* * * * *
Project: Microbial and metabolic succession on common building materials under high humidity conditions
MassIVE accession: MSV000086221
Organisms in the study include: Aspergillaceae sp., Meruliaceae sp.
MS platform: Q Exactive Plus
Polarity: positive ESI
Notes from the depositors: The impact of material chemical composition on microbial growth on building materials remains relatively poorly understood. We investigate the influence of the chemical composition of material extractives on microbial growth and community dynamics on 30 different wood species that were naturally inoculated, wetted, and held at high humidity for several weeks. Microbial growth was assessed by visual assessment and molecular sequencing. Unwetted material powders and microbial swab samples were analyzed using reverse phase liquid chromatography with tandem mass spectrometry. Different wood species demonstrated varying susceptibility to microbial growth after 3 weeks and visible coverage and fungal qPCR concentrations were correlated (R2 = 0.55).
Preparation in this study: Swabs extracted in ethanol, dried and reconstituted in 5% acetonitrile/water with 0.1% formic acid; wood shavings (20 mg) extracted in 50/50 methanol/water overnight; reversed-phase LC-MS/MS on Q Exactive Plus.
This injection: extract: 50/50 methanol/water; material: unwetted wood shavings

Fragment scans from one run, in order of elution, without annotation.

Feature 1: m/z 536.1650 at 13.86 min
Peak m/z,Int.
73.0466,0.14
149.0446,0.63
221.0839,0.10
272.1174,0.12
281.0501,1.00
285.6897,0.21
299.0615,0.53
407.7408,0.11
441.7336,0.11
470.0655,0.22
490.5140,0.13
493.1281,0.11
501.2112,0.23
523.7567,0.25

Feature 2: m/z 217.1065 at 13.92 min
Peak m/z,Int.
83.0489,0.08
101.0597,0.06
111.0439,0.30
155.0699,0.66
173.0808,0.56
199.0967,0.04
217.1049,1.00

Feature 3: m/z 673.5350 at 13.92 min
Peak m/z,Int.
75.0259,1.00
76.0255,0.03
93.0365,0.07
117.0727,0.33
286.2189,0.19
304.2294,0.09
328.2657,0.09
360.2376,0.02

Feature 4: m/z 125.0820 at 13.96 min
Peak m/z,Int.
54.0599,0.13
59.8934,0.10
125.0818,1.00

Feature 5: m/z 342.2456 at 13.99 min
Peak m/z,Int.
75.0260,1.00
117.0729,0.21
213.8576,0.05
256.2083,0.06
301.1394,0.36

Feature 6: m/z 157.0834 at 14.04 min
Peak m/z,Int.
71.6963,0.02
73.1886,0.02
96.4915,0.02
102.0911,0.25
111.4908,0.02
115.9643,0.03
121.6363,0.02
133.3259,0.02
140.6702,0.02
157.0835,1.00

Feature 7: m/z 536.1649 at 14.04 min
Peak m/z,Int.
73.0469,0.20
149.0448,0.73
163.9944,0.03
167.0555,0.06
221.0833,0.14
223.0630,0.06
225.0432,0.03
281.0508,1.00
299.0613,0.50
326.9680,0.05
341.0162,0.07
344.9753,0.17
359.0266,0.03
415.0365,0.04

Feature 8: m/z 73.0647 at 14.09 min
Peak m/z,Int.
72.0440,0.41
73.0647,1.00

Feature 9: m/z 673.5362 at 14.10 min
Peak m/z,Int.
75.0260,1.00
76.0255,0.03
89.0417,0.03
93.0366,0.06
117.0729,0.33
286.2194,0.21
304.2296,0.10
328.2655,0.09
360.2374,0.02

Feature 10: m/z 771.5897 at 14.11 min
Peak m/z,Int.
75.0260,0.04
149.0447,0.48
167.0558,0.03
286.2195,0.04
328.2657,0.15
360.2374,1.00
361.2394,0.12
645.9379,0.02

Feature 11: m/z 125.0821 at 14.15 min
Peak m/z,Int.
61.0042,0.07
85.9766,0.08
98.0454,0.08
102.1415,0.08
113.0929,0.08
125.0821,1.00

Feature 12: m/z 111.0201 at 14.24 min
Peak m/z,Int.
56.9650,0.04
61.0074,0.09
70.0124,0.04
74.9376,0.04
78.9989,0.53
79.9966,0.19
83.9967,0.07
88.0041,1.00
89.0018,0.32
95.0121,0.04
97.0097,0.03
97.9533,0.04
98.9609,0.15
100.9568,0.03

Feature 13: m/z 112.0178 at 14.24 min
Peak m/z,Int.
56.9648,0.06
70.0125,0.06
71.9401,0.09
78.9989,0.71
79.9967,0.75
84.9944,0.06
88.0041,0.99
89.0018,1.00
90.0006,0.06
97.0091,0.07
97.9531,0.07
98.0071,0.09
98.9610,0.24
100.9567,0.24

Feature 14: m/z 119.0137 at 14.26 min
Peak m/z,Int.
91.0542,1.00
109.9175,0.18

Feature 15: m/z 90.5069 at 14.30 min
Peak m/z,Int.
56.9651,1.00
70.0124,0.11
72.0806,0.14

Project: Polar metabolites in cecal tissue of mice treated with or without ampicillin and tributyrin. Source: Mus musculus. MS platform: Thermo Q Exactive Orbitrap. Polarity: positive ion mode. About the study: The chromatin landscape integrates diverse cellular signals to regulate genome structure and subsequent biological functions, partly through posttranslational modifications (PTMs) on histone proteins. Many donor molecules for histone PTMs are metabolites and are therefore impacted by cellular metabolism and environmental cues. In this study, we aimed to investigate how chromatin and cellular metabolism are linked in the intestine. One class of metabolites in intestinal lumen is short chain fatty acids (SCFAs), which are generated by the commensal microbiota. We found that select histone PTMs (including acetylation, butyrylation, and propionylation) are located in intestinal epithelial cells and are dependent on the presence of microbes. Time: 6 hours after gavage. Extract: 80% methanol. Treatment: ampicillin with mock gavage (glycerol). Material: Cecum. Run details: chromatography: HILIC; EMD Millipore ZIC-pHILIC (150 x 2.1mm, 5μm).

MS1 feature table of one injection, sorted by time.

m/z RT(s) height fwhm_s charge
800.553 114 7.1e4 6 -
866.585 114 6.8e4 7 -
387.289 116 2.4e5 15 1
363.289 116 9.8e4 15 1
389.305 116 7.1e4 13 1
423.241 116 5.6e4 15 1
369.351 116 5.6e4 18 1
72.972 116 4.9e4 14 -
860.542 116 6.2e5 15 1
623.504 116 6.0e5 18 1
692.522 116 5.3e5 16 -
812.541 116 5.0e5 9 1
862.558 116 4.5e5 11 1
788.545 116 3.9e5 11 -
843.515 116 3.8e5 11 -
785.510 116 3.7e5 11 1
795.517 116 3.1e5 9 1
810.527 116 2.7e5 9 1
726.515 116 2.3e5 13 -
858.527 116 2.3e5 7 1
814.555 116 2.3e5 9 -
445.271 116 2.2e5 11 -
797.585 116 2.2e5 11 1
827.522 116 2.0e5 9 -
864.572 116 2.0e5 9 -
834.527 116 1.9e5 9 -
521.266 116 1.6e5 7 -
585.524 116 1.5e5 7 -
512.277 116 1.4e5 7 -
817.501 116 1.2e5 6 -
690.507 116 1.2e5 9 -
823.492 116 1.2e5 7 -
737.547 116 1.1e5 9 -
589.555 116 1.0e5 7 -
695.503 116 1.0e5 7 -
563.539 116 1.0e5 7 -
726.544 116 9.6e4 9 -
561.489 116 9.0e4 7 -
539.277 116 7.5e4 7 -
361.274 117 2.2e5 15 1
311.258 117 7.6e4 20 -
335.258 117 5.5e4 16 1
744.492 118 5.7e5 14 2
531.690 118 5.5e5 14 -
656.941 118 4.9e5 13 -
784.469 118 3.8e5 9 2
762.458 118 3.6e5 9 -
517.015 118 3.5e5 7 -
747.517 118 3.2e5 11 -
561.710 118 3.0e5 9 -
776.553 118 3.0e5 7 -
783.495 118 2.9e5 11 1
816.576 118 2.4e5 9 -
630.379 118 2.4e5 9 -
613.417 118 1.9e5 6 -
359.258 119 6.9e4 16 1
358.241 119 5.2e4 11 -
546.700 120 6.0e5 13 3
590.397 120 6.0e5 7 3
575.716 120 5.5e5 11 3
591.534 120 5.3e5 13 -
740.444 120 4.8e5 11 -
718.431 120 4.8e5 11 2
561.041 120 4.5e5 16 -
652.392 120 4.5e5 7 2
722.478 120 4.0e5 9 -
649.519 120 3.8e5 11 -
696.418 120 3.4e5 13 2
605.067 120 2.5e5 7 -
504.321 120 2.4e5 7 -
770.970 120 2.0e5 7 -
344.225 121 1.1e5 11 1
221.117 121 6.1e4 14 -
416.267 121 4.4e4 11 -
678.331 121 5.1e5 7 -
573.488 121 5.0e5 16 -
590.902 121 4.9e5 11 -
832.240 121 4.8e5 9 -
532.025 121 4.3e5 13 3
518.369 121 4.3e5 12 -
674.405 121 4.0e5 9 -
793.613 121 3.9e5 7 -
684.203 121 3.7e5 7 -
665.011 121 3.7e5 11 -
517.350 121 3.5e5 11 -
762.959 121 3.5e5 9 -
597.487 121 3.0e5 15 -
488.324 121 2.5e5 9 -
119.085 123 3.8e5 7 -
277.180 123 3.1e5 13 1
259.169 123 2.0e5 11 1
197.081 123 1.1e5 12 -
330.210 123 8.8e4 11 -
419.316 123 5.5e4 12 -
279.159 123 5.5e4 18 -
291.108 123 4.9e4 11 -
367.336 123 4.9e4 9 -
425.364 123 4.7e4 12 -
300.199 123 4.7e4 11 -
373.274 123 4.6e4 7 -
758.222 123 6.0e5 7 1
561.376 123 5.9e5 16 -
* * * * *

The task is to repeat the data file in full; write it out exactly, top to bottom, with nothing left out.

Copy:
Project: Microbial and metabolic succession on common building materials under high humidity conditions
MassIVE accession: MSV000086221
Organisms in the study include: Aspergillaceae sp., Meruliaceae sp.
MS platform: Q Exactive Plus
Polarity: positive ESI
Notes from the depositors: The impact of material chemical composition on microbial growth on building materials remains relatively poorly understood. We investigate the influence of the chemical composition of material extractives on microbial growth and community dynamics on 30 different wood species that were naturally inoculated, wetted, and held at high humidity for several weeks. Microbial growth was assessed by visual assessment and molecular sequencing. Unwetted material powders and microbial swab samples were analyzed using reverse phase liquid chromatography with tandem mass spectrometry. Different wood species demonstrated varying susceptibility to microbial growth after 3 weeks and visible coverage and fungal qPCR concentrations were correlated (R2 = 0.55).
Preparation in this study: Swabs extracted in ethanol, dried and reconstituted in 5% acetonitrile/water with 0.1% formic acid; wood shavings (20 mg) extracted in 50/50 methanol/water overnight; reversed-phase LC-MS/MS on Q Exactive Plus.
This injection: extract: 50/50 methanol/water; material: unwetted wood shavings

Fragment scans from one run, in order of elution, without annotation.

Feature 1: m/z 536.1650 at 13.86 min
Peak m/z,Int.
73.0466,0.14
149.0446,0.63
221.0839,0.10
272.1174,0.12
281.0501,1.00
285.6897,0.21
299.0615,0.53
407.7408,0.11
441.7336,0.11
470.0655,0.22
490.5140,0.13
493.1281,0.11
501.2112,0.23
523.7567,0.25

Feature 2: m/z 217.1065 at 13.92 min
Peak m/z,Int.
83.0489,0.08
101.0597,0.06
111.0439,0.30
155.0699,0.66
173.0808,0.56
199.0967,0.04
217.1049,1.00

Feature 3: m/z 673.5350 at 13.92 min
Peak m/z,Int.
75.0259,1.00
76.0255,0.03
93.0365,0.07
117.0727,0.33
286.2189,0.19
304.2294,0.09
328.2657,0.09
360.2376,0.02

Feature 4: m/z 125.0820 at 13.96 min
Peak m/z,Int.
54.0599,0.13
59.8934,0.10
125.0818,1.00

Feature 5: m/z 342.2456 at 13.99 min
Peak m/z,Int.
75.0260,1.00
117.0729,0.21
213.8576,0.05
256.2083,0.06
301.1394,0.36

Feature 6: m/z 157.0834 at 14.04 min
Peak m/z,Int.
71.6963,0.02
73.1886,0.02
96.4915,0.02
102.0911,0.25
111.4908,0.02
115.9643,0.03
121.6363,0.02
133.3259,0.02
140.6702,0.02
157.0835,1.00

Feature 7: m/z 536.1649 at 14.04 min
Peak m/z,Int.
73.0469,0.20
149.0448,0.73
163.9944,0.03
167.0555,0.06
221.0833,0.14
223.0630,0.06
225.0432,0.03
281.0508,1.00
299.0613,0.50
326.9680,0.05
341.0162,0.07
344.9753,0.17
359.0266,0.03
415.0365,0.04

Feature 8: m/z 73.0647 at 14.09 min
Peak m/z,Int.
72.0440,0.41
73.0647,1.00

Feature 9: m/z 673.5362 at 14.10 min
Peak m/z,Int.
75.0260,1.00
76.0255,0.03
89.0417,0.03
93.0366,0.06
117.0729,0.33
286.2194,0.21
304.2296,0.10
328.2655,0.09
360.2374,0.02

Feature 10: m/z 771.5897 at 14.11 min
Peak m/z,Int.
75.0260,0.04
149.0447,0.48
167.0558,0.03
286.2195,0.04
328.2657,0.15
360.2374,1.00
361.2394,0.12
645.9379,0.02

Feature 11: m/z 125.0821 at 14.15 min
Peak m/z,Int.
61.0042,0.07
85.9766,0.08
98.0454,0.08
102.1415,0.08
113.0929,0.08
125.0821,1.00

Feature 12: m/z 111.0201 at 14.24 min
Peak m/z,Int.
56.9650,0.04
61.0074,0.09
70.0124,0.04
74.9376,0.04
78.9989,0.53
79.9966,0.19
83.9967,0.07
88.0041,1.00
89.0018,0.32
95.0121,0.04
97.0097,0.03
97.9533,0.04
98.9609,0.15
100.9568,0.03

Feature 13: m/z 112.0178 at 14.24 min
Peak m/z,Int.
56.9648,0.06
70.0125,0.06
71.9401,0.09
78.9989,0.71
79.9967,0.75
84.9944,0.06
88.0041,0.99
89.0018,1.00
90.0006,0.06
97.0091,0.07
97.9531,0.07
98.0071,0.09
98.9610,0.24
100.9567,0.24

Feature 14: m/z 119.0137 at 14.26 min
Peak m/z,Int.
91.0542,1.00
109.9175,0.18

Feature 15: m/z 90.5069 at 14.30 min
Peak m/z,Int.
56.9651,1.00
70.0124,0.11
72.0806,0.14

Project: Polar metabolites in cecal tissue of mice treated with or without ampicillin and tributyrin. Source: Mus musculus. MS platform: Thermo Q Exactive Orbitrap. Polarity: positive ion mode. About the study: The chromatin landscape integrates diverse cellular signals to regulate genome structure and subsequent biological functions, partly through posttranslational modifications (PTMs) on histone proteins. Many donor molecules for histone PTMs are metabolites and are therefore impacted by cellular metabolism and environmental cues. In this study, we aimed to investigate how chromatin and cellular metabolism are linked in the intestine. One class of metabolites in intestinal lumen is short chain fatty acids (SCFAs), which are generated by the commensal microbiota. We found that select histone PTMs (including acetylation, butyrylation, and propionylation) are located in intestinal epithelial cells and are dependent on the presence of microbes. Time: 6 hours after gavage. Extract: 80% methanol. Treatment: ampicillin with mock gavage (glycerol). Material: Cecum. Run details: chromatography: HILIC; EMD Millipore ZIC-pHILIC (150 x 2.1mm, 5μm).

MS1 feature table of one injection, sorted by time.

m/z RT(s) height fwhm_s charge
800.553 114 7.1e4 6 -
866.585 114 6.8e4 7 -
387.289 116 2.4e5 15 1
363.289 116 9.8e4 15 1
389.305 116 7.1e4 13 1
423.241 116 5.6e4 15 1
369.351 116 5.6e4 18 1
72.972 116 4.9e4 14 -
860.542 116 6.2e5 15 1
623.504 116 6.0e5 18 1
692.522 116 5.3e5 16 -
812.541 116 5.0e5 9 1
862.558 116 4.5e5 11 1
788.545 116 3.9e5 11 -
843.515 116 3.8e5 11 -
785.510 116 3.7e5 11 1
795.517 116 3.1e5 9 1
810.527 116 2.7e5 9 1
726.515 116 2.3e5 13 -
858.527 116 2.3e5 7 1
814.555 116 2.3e5 9 -
445.271 116 2.2e5 11 -
797.585 116 2.2e5 11 1
827.522 116 2.0e5 9 -
864.572 116 2.0e5 9 -
834.527 116 1.9e5 9 -
521.266 116 1.6e5 7 -
585.524 116 1.5e5 7 -
512.277 116 1.4e5 7 -
817.501 116 1.2e5 6 -
690.507 116 1.2e5 9 -
823.492 116 1.2e5 7 -
737.547 116 1.1e5 9 -
589.555 116 1.0e5 7 -
695.503 116 1.0e5 7 -
563.539 116 1.0e5 7 -
726.544 116 9.6e4 9 -
561.489 116 9.0e4 7 -
539.277 116 7.5e4 7 -
361.274 117 2.2e5 15 1
311.258 117 7.6e4 20 -
335.258 117 5.5e4 16 1
744.492 118 5.7e5 14 2
531.690 118 5.5e5 14 -
656.941 118 4.9e5 13 -
784.469 118 3.8e5 9 2
762.458 118 3.6e5 9 -
517.015 118 3.5e5 7 -
747.517 118 3.2e5 11 -
561.710 118 3.0e5 9 -
776.553 118 3.0e5 7 -
783.495 118 2.9e5 11 1
816.576 118 2.4e5 9 -
630.379 118 2.4e5 9 -
613.417 118 1.9e5 6 -
359.258 119 6.9e4 16 1
358.241 119 5.2e4 11 -
546.700 120 6.0e5 13 3
590.397 120 6.0e5 7 3
575.716 120 5.5e5 11 3
591.534 120 5.3e5 13 -
740.444 120 4.8e5 11 -
718.431 120 4.8e5 11 2
561.041 120 4.5e5 16 -
652.392 120 4.5e5 7 2
722.478 120 4.0e5 9 -
649.519 120 3.8e5 11 -
696.418 120 3.4e5 13 2
605.067 120 2.5e5 7 -
504.321 120 2.4e5 7 -
770.970 120 2.0e5 7 -
344.225 121 1.1e5 11 1
221.117 121 6.1e4 14 -
416.267 121 4.4e4 11 -
678.331 121 5.1e5 7 -
573.488 121 5.0e5 16 -
590.902 121 4.9e5 11 -
832.240 121 4.8e5 9 -
532.025 121 4.3e5 13 3
518.369 121 4.3e5 12 -
674.405 121 4.0e5 9 -
793.613 121 3.9e5 7 -
684.203 121 3.7e5 7 -
665.011 121 3.7e5 11 -
517.350 121 3.5e5 11 -
762.959 121 3.5e5 9 -
597.487 121 3.0e5 15 -
488.324 121 2.5e5 9 -
119.085 123 3.8e5 7 -
277.180 123 3.1e5 13 1
259.169 123 2.0e5 11 1
197.081 123 1.1e5 12 -
330.210 123 8.8e4 11 -
419.316 123 5.5e4 12 -
279.159 123 5.5e4 18 -
291.108 123 4.9e4 11 -
367.336 123 4.9e4 9 -
425.364 123 4.7e4 12 -
300.199 123 4.7e4 11 -
373.274 123 4.6e4 7 -
758.222 123 6.0e5 7 1
561.376 123 5.9e5 16 -